“I don’t see anyone taking any precautions, whatsoever,” Pena, 32, told CNN. “No one’s wearing masks, no one’s social distancing.”
Images from South Florida’s spring break season offer little hint a deadly virus is still running rampant in the country. In the past week, there was an average of about 54,600 new cases and more than 1,000 virus-related deaths reported every day in the US, according to Johns Hopkins University data.
“You see those pictures of people crowded into bars, for example, especially indoors, no masks, basically no physical distancing,” Cindy Prins, an epidemiologist at the University of Florida said. “That just creates an unfortunately ideal situation for transmission of Covid.”
And the crowds show little sign of thinning out, with the Miami Beach police chief saying visitors have multiplied in recent weeks — and the trend will likely continue through into April.
Pena isn’t just worried about catching the virus herself. Like local officials and experts, she says she worries the crowds could lead to further spikes and devastation across her community and the country — which she experienced first-hand when she lost her grandmother to the virus in October.
“I’m scared of more deaths, just like I have witnessed and been part of the casualties of Covid,” she said. “We’re losing people left and right, because of the carelessness and inconsideration.”
South Florida residents CNN spoke to expressed the same concern, adding they understand government leaders’ tough decisions as they try to balance the desire for a healthy economy against the safety of a community. But, several residents said, they wish the state welcomed visitors in a safer manner, with tighter enforcement for rule-breakers.
People enjoy themselves along Ocean Drive on March 19, 2021 in Miami Beach, Florida
Joe Raedle/Getty Images
‘It does not look good’
Emily Arcia, who lives in Miami, said for months she left the house only when absolutely necessary, taking only outdoor walks with her husband by the beach — and only after gearing up with masks and gloves.
While she’s been fully vaccinated, her husband just received his first shot, and going outside — especially now — makes the pair nervous again.
“I live right in front of the ocean, I live right next to a park and it’s packed,” Arcia, 66, said. “I don’t even go downstairs Saturdays and Sundays, because there’s just too many people.”
During the times when Covid-19 cases surged in the community, she would hear the sirens of first responders from her balcony — at a rate much more frequent than normal. It’s a marker she dreads will come around again.
“I have no idea what can be done to prevent what I think is going to be a spike in cases,” she said. “I’m hoping that the number of vaccines that are being… provided, will sort of balance that somehow. But, you know, it does not look good.”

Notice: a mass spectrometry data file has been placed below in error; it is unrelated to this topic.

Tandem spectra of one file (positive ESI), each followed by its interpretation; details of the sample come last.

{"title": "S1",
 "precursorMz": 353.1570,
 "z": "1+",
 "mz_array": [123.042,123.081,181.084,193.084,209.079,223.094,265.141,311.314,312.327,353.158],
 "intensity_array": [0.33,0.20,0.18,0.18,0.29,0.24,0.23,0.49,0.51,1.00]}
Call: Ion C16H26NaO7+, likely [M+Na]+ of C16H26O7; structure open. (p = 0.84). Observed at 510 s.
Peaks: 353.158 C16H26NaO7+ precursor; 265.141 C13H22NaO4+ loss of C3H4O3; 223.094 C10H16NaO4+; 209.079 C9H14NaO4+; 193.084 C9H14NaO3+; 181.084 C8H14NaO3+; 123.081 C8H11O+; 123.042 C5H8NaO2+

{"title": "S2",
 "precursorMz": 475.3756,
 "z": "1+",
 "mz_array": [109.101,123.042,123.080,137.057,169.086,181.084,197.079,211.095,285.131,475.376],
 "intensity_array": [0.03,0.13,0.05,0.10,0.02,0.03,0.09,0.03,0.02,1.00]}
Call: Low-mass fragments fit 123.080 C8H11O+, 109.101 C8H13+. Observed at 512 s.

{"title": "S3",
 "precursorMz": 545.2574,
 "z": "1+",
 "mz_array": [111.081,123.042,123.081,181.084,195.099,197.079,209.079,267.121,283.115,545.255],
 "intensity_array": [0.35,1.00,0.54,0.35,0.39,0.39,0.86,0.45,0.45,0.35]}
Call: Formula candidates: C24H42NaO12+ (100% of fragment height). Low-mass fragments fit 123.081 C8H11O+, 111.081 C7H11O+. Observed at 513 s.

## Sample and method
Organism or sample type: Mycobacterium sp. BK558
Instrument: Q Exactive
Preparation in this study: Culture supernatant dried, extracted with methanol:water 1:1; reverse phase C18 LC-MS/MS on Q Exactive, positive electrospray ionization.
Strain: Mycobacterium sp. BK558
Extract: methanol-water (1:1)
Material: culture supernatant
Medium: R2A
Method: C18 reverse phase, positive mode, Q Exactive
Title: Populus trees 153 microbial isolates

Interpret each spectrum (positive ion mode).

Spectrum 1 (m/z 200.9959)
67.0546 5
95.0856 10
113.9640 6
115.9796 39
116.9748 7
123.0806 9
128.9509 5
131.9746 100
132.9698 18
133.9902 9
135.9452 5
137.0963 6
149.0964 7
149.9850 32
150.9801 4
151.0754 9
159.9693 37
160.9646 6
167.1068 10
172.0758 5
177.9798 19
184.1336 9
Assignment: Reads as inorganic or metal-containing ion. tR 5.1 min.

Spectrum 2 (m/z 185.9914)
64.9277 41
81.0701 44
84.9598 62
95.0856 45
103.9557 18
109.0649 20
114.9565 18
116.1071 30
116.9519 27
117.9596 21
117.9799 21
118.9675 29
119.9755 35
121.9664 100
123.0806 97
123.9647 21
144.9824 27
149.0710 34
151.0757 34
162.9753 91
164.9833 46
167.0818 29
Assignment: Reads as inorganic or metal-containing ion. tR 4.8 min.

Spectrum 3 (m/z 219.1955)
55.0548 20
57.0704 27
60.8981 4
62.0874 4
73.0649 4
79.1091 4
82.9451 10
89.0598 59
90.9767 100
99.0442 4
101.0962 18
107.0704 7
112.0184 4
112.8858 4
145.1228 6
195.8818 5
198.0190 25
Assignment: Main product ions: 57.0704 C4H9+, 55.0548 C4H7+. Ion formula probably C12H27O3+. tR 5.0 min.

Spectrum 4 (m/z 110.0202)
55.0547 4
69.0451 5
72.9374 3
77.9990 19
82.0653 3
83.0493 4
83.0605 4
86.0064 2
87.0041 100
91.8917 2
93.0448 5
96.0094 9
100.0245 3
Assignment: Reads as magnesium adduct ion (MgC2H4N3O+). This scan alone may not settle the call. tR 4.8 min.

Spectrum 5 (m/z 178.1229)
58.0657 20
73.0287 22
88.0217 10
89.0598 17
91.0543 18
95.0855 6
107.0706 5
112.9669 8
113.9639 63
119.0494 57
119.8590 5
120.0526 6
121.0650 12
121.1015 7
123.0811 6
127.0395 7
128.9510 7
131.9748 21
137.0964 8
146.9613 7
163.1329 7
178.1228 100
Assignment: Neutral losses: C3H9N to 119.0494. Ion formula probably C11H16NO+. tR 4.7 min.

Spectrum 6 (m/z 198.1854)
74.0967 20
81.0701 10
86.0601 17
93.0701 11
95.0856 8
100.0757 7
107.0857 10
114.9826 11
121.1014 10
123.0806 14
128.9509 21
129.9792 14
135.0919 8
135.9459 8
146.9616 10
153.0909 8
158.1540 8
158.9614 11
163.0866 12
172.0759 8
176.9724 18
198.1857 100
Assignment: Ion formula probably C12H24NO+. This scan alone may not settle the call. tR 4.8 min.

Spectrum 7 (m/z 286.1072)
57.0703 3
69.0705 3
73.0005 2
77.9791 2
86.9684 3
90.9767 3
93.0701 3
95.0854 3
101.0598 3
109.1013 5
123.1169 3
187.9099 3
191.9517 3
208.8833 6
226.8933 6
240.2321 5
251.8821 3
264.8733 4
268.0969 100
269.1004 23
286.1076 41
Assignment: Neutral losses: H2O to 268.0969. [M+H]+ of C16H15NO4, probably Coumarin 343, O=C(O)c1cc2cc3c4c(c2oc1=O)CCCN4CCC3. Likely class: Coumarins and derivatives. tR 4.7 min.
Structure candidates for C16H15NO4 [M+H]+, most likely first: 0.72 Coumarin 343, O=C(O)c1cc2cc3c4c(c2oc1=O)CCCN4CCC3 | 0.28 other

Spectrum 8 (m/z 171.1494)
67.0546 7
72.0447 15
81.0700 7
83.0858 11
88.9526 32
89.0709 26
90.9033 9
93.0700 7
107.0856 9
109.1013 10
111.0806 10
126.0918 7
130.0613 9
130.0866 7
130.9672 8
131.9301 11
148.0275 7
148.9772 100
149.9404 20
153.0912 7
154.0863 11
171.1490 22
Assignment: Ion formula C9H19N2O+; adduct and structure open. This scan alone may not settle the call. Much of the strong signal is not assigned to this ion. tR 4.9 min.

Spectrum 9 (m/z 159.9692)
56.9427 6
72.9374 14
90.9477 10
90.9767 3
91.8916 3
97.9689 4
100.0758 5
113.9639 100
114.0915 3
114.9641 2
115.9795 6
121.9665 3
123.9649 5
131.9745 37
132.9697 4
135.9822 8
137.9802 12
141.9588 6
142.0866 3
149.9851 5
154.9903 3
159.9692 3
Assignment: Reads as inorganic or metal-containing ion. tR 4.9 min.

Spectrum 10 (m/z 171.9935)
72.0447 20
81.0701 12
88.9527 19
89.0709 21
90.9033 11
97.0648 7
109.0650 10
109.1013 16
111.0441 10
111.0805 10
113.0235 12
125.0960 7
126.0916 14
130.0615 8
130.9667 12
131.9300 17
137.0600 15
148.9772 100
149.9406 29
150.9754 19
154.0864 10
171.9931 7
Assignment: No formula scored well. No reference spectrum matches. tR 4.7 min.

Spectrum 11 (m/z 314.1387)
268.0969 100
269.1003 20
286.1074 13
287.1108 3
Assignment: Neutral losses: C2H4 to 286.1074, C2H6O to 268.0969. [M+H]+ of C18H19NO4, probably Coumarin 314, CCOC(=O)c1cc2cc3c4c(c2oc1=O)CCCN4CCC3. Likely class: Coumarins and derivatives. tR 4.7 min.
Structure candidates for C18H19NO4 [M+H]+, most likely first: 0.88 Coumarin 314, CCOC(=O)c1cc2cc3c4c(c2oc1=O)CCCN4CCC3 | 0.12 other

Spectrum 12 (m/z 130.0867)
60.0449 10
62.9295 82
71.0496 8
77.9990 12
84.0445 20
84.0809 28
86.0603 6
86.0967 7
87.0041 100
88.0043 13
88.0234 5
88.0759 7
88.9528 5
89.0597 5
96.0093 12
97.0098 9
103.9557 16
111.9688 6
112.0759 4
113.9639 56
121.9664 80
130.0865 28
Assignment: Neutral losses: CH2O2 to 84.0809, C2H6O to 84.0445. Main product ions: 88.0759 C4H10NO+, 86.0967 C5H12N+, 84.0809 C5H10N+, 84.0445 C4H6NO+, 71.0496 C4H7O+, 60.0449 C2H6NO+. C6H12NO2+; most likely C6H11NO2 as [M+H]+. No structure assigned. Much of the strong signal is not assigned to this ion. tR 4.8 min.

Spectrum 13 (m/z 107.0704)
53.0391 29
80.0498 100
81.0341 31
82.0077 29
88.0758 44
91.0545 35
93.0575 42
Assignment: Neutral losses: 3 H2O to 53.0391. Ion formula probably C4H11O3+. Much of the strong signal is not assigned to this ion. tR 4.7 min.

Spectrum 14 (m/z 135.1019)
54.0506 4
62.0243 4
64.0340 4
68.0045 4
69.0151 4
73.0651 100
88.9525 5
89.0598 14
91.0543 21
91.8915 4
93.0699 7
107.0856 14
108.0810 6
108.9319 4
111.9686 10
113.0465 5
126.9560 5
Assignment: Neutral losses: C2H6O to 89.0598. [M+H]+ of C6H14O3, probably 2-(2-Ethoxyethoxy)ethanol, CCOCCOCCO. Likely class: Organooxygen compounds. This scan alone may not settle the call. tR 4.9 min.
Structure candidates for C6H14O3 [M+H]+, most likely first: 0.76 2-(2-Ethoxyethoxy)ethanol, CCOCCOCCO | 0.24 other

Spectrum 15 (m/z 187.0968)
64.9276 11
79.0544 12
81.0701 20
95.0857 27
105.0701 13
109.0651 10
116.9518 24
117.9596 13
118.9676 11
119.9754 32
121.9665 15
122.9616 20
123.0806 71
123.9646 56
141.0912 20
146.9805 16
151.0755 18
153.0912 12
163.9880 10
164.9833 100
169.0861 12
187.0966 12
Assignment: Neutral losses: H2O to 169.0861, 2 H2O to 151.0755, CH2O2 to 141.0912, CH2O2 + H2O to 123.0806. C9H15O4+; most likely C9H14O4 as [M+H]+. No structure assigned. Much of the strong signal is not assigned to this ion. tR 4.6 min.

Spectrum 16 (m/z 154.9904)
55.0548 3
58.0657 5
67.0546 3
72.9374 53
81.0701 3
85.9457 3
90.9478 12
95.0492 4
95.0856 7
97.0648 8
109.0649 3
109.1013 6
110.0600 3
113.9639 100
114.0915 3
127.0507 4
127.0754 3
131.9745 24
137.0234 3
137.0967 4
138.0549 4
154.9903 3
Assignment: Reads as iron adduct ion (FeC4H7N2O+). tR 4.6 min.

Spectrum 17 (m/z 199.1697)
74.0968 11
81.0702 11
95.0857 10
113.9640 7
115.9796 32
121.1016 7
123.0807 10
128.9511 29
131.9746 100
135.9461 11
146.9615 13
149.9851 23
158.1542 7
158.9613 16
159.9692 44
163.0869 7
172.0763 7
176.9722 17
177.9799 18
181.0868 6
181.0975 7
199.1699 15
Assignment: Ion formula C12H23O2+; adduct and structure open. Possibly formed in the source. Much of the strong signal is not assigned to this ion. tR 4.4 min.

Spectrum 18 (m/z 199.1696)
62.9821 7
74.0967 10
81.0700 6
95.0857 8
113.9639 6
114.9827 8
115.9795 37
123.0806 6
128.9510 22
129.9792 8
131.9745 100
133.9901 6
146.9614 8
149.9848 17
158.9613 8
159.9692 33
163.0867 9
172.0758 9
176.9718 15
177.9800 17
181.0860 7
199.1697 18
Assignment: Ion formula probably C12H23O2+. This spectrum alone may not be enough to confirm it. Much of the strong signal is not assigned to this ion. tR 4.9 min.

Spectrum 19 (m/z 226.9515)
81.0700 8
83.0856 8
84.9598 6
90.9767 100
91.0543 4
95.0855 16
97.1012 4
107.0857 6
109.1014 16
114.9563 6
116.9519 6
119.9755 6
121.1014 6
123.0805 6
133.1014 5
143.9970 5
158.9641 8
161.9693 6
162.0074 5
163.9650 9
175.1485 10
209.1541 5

And it’s not just the state that could see consequences.
“It’s not just about what will happen in Florida,” says emergency physician Dr. Leana Wen. “It’s about what will happen when people return to wherever they came from and then become asymptomatic carriers who could transmit the virus to other vulnerable people.”
The returning spring breakers, she says, could fuel surges all across the country.
A large crowd of people participate in a party on a walkway near the beach, during spring break in Miami Beach on March 20, 2021
Local leaders fear for progress lost
A general view of people partying at the Elbo Room on Fort Lauderdale Beach on March 14, 2021
“We’ve spent a lot of time and energy and gotten all of our major indicators down,” Miami Mayor Francis Suarez told CNN on Thursday. “Obviously spring break brings a flood of tourists and they may not be thinking as conscientiously as the people who stay here and have to deal with the repercussions later.”
Gelber, in Miami Beach, is also fearful. “We have too many people coming who want to just let loose in ways that are unacceptable, and we have a pandemic, including, I think, really, ground central for the variant,” he said recently.
And experts, including Wen, have warned that as high levels of infection persist while the country works to vaccinate more Americans, it’s more likely the virus will continue to mutate and more concerning variants could arise, which could not only be more transmissible — but also pose a problem for vaccines.
“So the more community spread there is, the more these variants could develop and that could really set us back,” Wen said.
CNN’s Travis Caldwell contributed to this report.